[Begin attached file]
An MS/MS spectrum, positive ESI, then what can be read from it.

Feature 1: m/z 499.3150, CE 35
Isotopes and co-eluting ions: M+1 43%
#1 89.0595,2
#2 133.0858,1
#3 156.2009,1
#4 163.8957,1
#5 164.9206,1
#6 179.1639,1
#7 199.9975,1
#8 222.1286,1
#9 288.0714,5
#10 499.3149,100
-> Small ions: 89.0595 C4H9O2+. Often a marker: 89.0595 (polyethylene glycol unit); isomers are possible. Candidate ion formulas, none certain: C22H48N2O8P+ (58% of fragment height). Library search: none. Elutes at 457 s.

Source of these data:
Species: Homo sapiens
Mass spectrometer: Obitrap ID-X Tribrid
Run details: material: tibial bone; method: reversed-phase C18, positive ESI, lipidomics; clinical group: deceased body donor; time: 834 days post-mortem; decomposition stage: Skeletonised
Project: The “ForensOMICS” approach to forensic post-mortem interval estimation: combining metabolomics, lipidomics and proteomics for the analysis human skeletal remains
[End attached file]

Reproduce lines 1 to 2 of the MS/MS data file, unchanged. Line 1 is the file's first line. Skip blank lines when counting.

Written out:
An MS/MS spectrum, positive ESI, then what can be read from it.

Feature 1: m/z 499.3150, CE 35